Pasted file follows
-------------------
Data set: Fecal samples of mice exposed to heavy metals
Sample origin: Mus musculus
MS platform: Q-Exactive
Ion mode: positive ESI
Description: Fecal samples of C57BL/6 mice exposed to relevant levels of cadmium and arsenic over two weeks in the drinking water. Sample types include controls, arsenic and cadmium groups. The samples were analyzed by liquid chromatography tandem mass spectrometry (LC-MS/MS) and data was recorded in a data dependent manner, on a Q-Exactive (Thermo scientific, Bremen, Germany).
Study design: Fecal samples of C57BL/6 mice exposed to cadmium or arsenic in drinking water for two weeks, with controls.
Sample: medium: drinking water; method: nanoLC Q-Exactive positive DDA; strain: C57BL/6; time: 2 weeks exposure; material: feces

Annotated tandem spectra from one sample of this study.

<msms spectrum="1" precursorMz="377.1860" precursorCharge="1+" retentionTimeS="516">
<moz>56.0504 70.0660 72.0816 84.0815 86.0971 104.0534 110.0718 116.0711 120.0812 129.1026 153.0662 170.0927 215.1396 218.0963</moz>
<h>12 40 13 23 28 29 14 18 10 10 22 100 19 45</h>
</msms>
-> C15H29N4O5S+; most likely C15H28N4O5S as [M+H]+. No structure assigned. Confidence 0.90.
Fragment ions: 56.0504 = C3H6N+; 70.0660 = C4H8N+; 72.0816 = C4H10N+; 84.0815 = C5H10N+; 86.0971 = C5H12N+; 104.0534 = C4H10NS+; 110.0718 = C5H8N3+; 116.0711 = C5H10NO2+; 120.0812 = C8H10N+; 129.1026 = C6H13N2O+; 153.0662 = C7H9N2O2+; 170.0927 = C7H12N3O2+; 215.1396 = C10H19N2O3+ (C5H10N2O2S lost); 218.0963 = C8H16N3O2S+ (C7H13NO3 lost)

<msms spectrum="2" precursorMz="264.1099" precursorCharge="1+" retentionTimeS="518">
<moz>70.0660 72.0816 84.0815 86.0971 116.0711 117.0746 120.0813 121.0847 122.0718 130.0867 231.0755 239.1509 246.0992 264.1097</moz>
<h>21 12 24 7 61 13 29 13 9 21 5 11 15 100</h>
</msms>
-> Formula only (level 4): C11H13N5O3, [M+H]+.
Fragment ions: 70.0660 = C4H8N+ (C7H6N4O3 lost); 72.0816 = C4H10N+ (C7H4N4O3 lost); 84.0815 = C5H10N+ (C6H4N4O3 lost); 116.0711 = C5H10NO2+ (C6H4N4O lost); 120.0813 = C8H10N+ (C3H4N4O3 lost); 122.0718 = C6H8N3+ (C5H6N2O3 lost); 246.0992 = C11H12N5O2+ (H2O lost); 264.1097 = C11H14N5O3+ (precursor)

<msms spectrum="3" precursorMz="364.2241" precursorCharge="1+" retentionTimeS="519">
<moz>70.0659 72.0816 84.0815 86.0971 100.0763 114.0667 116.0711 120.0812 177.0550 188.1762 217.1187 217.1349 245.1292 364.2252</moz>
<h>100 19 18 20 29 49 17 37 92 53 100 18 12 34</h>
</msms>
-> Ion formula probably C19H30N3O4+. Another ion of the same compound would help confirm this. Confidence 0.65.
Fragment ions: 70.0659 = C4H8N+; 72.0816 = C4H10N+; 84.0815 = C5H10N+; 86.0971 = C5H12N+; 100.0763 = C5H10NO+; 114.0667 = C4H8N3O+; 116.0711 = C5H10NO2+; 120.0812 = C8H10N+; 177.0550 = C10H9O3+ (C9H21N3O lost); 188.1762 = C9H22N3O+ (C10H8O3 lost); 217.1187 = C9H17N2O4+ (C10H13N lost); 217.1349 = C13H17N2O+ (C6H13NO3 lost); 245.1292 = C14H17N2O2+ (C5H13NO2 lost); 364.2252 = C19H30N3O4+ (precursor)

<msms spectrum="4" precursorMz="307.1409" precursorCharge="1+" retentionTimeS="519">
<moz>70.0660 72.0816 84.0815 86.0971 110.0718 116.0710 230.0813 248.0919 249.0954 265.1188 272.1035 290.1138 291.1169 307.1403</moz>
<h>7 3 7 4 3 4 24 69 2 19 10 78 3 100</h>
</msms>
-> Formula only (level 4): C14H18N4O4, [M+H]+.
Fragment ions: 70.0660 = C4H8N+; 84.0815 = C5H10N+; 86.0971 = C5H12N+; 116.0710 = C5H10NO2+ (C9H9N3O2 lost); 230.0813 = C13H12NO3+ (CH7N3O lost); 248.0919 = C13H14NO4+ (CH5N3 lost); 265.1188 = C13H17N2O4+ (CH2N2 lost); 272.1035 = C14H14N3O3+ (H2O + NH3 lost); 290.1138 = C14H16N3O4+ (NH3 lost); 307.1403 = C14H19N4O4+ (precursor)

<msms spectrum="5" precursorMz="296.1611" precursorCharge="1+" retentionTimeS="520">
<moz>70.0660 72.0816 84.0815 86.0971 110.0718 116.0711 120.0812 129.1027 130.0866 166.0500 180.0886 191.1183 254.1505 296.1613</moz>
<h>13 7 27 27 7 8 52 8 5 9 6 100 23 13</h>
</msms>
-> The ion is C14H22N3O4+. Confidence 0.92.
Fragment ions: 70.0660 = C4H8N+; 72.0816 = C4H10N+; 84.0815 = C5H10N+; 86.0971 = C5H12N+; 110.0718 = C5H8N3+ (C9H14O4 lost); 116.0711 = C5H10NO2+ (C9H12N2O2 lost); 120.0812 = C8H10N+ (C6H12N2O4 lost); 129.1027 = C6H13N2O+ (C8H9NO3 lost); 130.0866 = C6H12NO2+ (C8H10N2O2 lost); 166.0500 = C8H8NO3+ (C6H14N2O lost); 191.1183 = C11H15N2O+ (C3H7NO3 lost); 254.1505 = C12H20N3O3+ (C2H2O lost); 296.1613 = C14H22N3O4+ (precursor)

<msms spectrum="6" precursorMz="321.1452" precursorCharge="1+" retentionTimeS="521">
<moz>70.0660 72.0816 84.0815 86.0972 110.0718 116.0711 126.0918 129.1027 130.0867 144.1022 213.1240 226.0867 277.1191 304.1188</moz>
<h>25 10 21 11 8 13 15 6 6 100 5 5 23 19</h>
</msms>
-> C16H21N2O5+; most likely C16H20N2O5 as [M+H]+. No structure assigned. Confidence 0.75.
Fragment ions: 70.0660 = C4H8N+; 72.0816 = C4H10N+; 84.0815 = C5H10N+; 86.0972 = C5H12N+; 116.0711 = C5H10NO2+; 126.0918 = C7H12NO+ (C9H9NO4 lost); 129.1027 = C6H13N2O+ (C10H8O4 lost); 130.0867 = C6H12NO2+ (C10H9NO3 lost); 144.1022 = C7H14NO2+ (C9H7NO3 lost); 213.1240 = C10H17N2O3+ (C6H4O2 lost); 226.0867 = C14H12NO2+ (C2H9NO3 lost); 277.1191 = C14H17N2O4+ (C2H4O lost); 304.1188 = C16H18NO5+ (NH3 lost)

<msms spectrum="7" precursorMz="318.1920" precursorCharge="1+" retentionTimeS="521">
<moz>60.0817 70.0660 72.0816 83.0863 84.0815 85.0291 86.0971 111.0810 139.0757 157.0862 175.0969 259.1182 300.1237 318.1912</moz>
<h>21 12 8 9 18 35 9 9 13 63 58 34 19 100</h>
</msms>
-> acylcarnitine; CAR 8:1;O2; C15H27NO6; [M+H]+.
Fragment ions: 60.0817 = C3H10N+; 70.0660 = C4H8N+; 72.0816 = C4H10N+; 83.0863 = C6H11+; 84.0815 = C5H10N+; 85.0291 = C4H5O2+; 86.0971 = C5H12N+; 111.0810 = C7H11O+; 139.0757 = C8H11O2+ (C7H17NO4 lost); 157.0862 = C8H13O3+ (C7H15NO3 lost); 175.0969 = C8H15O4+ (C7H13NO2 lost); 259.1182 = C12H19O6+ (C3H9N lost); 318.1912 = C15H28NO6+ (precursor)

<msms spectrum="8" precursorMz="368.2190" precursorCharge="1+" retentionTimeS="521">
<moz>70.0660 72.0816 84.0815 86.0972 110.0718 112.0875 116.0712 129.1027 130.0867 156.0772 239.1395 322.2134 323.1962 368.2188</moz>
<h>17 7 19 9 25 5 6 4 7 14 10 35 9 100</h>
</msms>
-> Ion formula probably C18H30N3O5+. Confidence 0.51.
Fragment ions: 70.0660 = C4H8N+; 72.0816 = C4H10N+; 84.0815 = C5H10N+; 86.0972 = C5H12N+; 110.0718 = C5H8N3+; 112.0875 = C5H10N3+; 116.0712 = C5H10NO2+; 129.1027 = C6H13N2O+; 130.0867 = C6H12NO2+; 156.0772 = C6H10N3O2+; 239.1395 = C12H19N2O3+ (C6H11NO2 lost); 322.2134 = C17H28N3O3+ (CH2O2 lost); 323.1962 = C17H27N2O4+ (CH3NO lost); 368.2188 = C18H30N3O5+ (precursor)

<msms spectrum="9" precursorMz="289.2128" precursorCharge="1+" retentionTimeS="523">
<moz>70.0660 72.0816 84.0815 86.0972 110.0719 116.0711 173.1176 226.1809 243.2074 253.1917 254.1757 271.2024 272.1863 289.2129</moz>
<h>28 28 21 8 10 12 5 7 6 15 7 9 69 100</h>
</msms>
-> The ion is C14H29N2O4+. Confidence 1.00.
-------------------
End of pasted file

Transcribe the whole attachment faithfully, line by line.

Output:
Data set: Fecal samples of mice exposed to heavy metals
Sample origin: Mus musculus
MS platform: Q-Exactive
Ion mode: positive ESI
Description: Fecal samples of C57BL/6 mice exposed to relevant levels of cadmium and arsenic over two weeks in the drinking water. Sample types include controls, arsenic and cadmium groups. The samples were analyzed by liquid chromatography tandem mass spectrometry (LC-MS/MS) and data was recorded in a data dependent manner, on a Q-Exactive (Thermo scientific, Bremen, Germany).
Study design: Fecal samples of C57BL/6 mice exposed to cadmium or arsenic in drinking water for two weeks, with controls.
Sample: medium: drinking water; method: nanoLC Q-Exactive positive DDA; strain: C57BL/6; time: 2 weeks exposure; material: feces

Annotated tandem spectra from one sample of this study.

<msms spectrum="1" precursorMz="377.1860" precursorCharge="1+" retentionTimeS="516">
<moz>56.0504 70.0660 72.0816 84.0815 86.0971 104.0534 110.0718 116.0711 120.0812 129.1026 153.0662 170.0927 215.1396 218.0963</moz>
<h>12 40 13 23 28 29 14 18 10 10 22 100 19 45</h>
</msms>
-> C15H29N4O5S+; most likely C15H28N4O5S as [M+H]+. No structure assigned. Confidence 0.90.
Fragment ions: 56.0504 = C3H6N+; 70.0660 = C4H8N+; 72.0816 = C4H10N+; 84.0815 = C5H10N+; 86.0971 = C5H12N+; 104.0534 = C4H10NS+; 110.0718 = C5H8N3+; 116.0711 = C5H10NO2+; 120.0812 = C8H10N+; 129.1026 = C6H13N2O+; 153.0662 = C7H9N2O2+; 170.0927 = C7H12N3O2+; 215.1396 = C10H19N2O3+ (C5H10N2O2S lost); 218.0963 = C8H16N3O2S+ (C7H13NO3 lost)

<msms spectrum="2" precursorMz="264.1099" precursorCharge="1+" retentionTimeS="518">
<moz>70.0660 72.0816 84.0815 86.0971 116.0711 117.0746 120.0813 121.0847 122.0718 130.0867 231.0755 239.1509 246.0992 264.1097</moz>
<h>21 12 24 7 61 13 29 13 9 21 5 11 15 100</h>
</msms>
-> Formula only (level 4): C11H13N5O3, [M+H]+.
Fragment ions: 70.0660 = C4H8N+ (C7H6N4O3 lost); 72.0816 = C4H10N+ (C7H4N4O3 lost); 84.0815 = C5H10N+ (C6H4N4O3 lost); 116.0711 = C5H10NO2+ (C6H4N4O lost); 120.0813 = C8H10N+ (C3H4N4O3 lost); 122.0718 = C6H8N3+ (C5H6N2O3 lost); 246.0992 = C11H12N5O2+ (H2O lost); 264.1097 = C11H14N5O3+ (precursor)

<msms spectrum="3" precursorMz="364.2241" precursorCharge="1+" retentionTimeS="519">
<moz>70.0659 72.0816 84.0815 86.0971 100.0763 114.0667 116.0711 120.0812 177.0550 188.1762 217.1187 217.1349 245.1292 364.2252</moz>
<h>100 19 18 20 29 49 17 37 92 53 100 18 12 34</h>
</msms>
-> Ion formula probably C19H30N3O4+. Another ion of the same compound would help confirm this. Confidence 0.65.
Fragment ions: 70.0659 = C4H8N+; 72.0816 = C4H10N+; 84.0815 = C5H10N+; 86.0971 = C5H12N+; 100.0763 = C5H10NO+; 114.0667 = C4H8N3O+; 116.0711 = C5H10NO2+; 120.0812 = C8H10N+; 177.0550 = C10H9O3+ (C9H21N3O lost); 188.1762 = C9H22N3O+ (C10H8O3 lost); 217.1187 = C9H17N2O4+ (C10H13N lost); 217.1349 = C13H17N2O+ (C6H13NO3 lost); 245.1292 = C14H17N2O2+ (C5H13NO2 lost); 364.2252 = C19H30N3O4+ (precursor)

<msms spectrum="4" precursorMz="307.1409" precursorCharge="1+" retentionTimeS="519">
<moz>70.0660 72.0816 84.0815 86.0971 110.0718 116.0710 230.0813 248.0919 249.0954 265.1188 272.1035 290.1138 291.1169 307.1403</moz>
<h>7 3 7 4 3 4 24 69 2 19 10 78 3 100</h>
</msms>
-> Formula only (level 4): C14H18N4O4, [M+H]+.
Fragment ions: 70.0660 = C4H8N+; 84.0815 = C5H10N+; 86.0971 = C5H12N+; 116.0710 = C5H10NO2+ (C9H9N3O2 lost); 230.0813 = C13H12NO3+ (CH7N3O lost); 248.0919 = C13H14NO4+ (CH5N3 lost); 265.1188 = C13H17N2O4+ (CH2N2 lost); 272.1035 = C14H14N3O3+ (H2O + NH3 lost); 290.1138 = C14H16N3O4+ (NH3 lost); 307.1403 = C14H19N4O4+ (precursor)

<msms spectrum="5" precursorMz="296.1611" precursorCharge="1+" retentionTimeS="520">
<moz>70.0660 72.0816 84.0815 86.0971 110.0718 116.0711 120.0812 129.1027 130.0866 166.0500 180.0886 191.1183 254.1505 296.1613</moz>
<h>13 7 27 27 7 8 52 8 5 9 6 100 23 13</h>
</msms>
-> The ion is C14H22N3O4+. Confidence 0.92.
Fragment ions: 70.0660 = C4H8N+; 72.0816 = C4H10N+; 84.0815 = C5H10N+; 86.0971 = C5H12N+; 110.0718 = C5H8N3+ (C9H14O4 lost); 116.0711 = C5H10NO2+ (C9H12N2O2 lost); 120.0812 = C8H10N+ (C6H12N2O4 lost); 129.1027 = C6H13N2O+ (C8H9NO3 lost); 130.0866 = C6H12NO2+ (C8H10N2O2 lost); 166.0500 = C8H8NO3+ (C6H14N2O lost); 191.1183 = C11H15N2O+ (C3H7NO3 lost); 254.1505 = C12H20N3O3+ (C2H2O lost); 296.1613 = C14H22N3O4+ (precursor)

<msms spectrum="6" precursorMz="321.1452" precursorCharge="1+" retentionTimeS="521">
<moz>70.0660 72.0816 84.0815 86.0972 110.0718 116.0711 126.0918 129.1027 130.0867 144.1022 213.1240 226.0867 277.1191 304.1188</moz>
<h>25 10 21 11 8 13 15 6 6 100 5 5 23 19</h>
</msms>
-> C16H21N2O5+; most likely C16H20N2O5 as [M+H]+. No structure assigned. Confidence 0.75.
Fragment ions: 70.0660 = C4H8N+; 72.0816 = C4H10N+; 84.0815 = C5H10N+; 86.0972 = C5H12N+; 116.0711 = C5H10NO2+; 126.0918 = C7H12NO+ (C9H9NO4 lost); 129.1027 = C6H13N2O+ (C10H8O4 lost); 130.0867 = C6H12NO2+ (C10H9NO3 lost); 144.1022 = C7H14NO2+ (C9H7NO3 lost); 213.1240 = C10H17N2O3+ (C6H4O2 lost); 226.0867 = C14H12NO2+ (C2H9NO3 lost); 277.1191 = C14H17N2O4+ (C2H4O lost); 304.1188 = C16H18NO5+ (NH3 lost)

<msms spectrum="7" precursorMz="318.1920" precursorCharge="1+" retentionTimeS="521">
<moz>60.0817 70.0660 72.0816 83.0863 84.0815 85.0291 86.0971 111.0810 139.0757 157.0862 175.0969 259.1182 300.1237 318.1912</moz>
<h>21 12 8 9 18 35 9 9 13 63 58 34 19 100</h>
</msms>
-> acylcarnitine; CAR 8:1;O2; C15H27NO6; [M+H]+.
Fragment ions: 60.0817 = C3H10N+; 70.0660 = C4H8N+; 72.0816 = C4H10N+; 83.0863 = C6H11+; 84.0815 = C5H10N+; 85.0291 = C4H5O2+; 86.0971 = C5H12N+; 111.0810 = C7H11O+; 139.0757 = C8H11O2+ (C7H17NO4 lost); 157.0862 = C8H13O3+ (C7H15NO3 lost); 175.0969 = C8H15O4+ (C7H13NO2 lost); 259.1182 = C12H19O6+ (C3H9N lost); 318.1912 = C15H28NO6+ (precursor)

<msms spectrum="8" precursorMz="368.2190" precursorCharge="1+" retentionTimeS="521">
<moz>70.0660 72.0816 84.0815 86.0972 110.0718 112.0875 116.0712 129.1027 130.0867 156.0772 239.1395 322.2134 323.1962 368.2188</moz>
<h>17 7 19 9 25 5 6 4 7 14 10 35 9 100</h>
</msms>
-> Ion formula probably C18H30N3O5+. Confidence 0.51.
Fragment ions: 70.0660 = C4H8N+; 72.0816 = C4H10N+; 84.0815 = C5H10N+; 86.0972 = C5H12N+; 110.0718 = C5H8N3+; 112.0875 = C5H10N3+; 116.0712 = C5H10NO2+; 129.1027 = C6H13N2O+; 130.0867 = C6H12NO2+; 156.0772 = C6H10N3O2+; 239.1395 = C12H19N2O3+ (C6H11NO2 lost); 322.2134 = C17H28N3O3+ (CH2O2 lost); 323.1962 = C17H27N2O4+ (CH3NO lost); 368.2188 = C18H30N3O5+ (precursor)

<msms spectrum="9" precursorMz="289.2128" precursorCharge="1+" retentionTimeS="523">
<moz>70.0660 72.0816 84.0815 86.0972 110.0719 116.0711 173.1176 226.1809 243.2074 253.1917 254.1757 271.2024 272.1863 289.2129</moz>
<h>28 28 21 8 10 12 5 7 6 15 7 9 69 100</h>
</msms>
-> The ion is C14H29N2O4+. Confidence 1.00.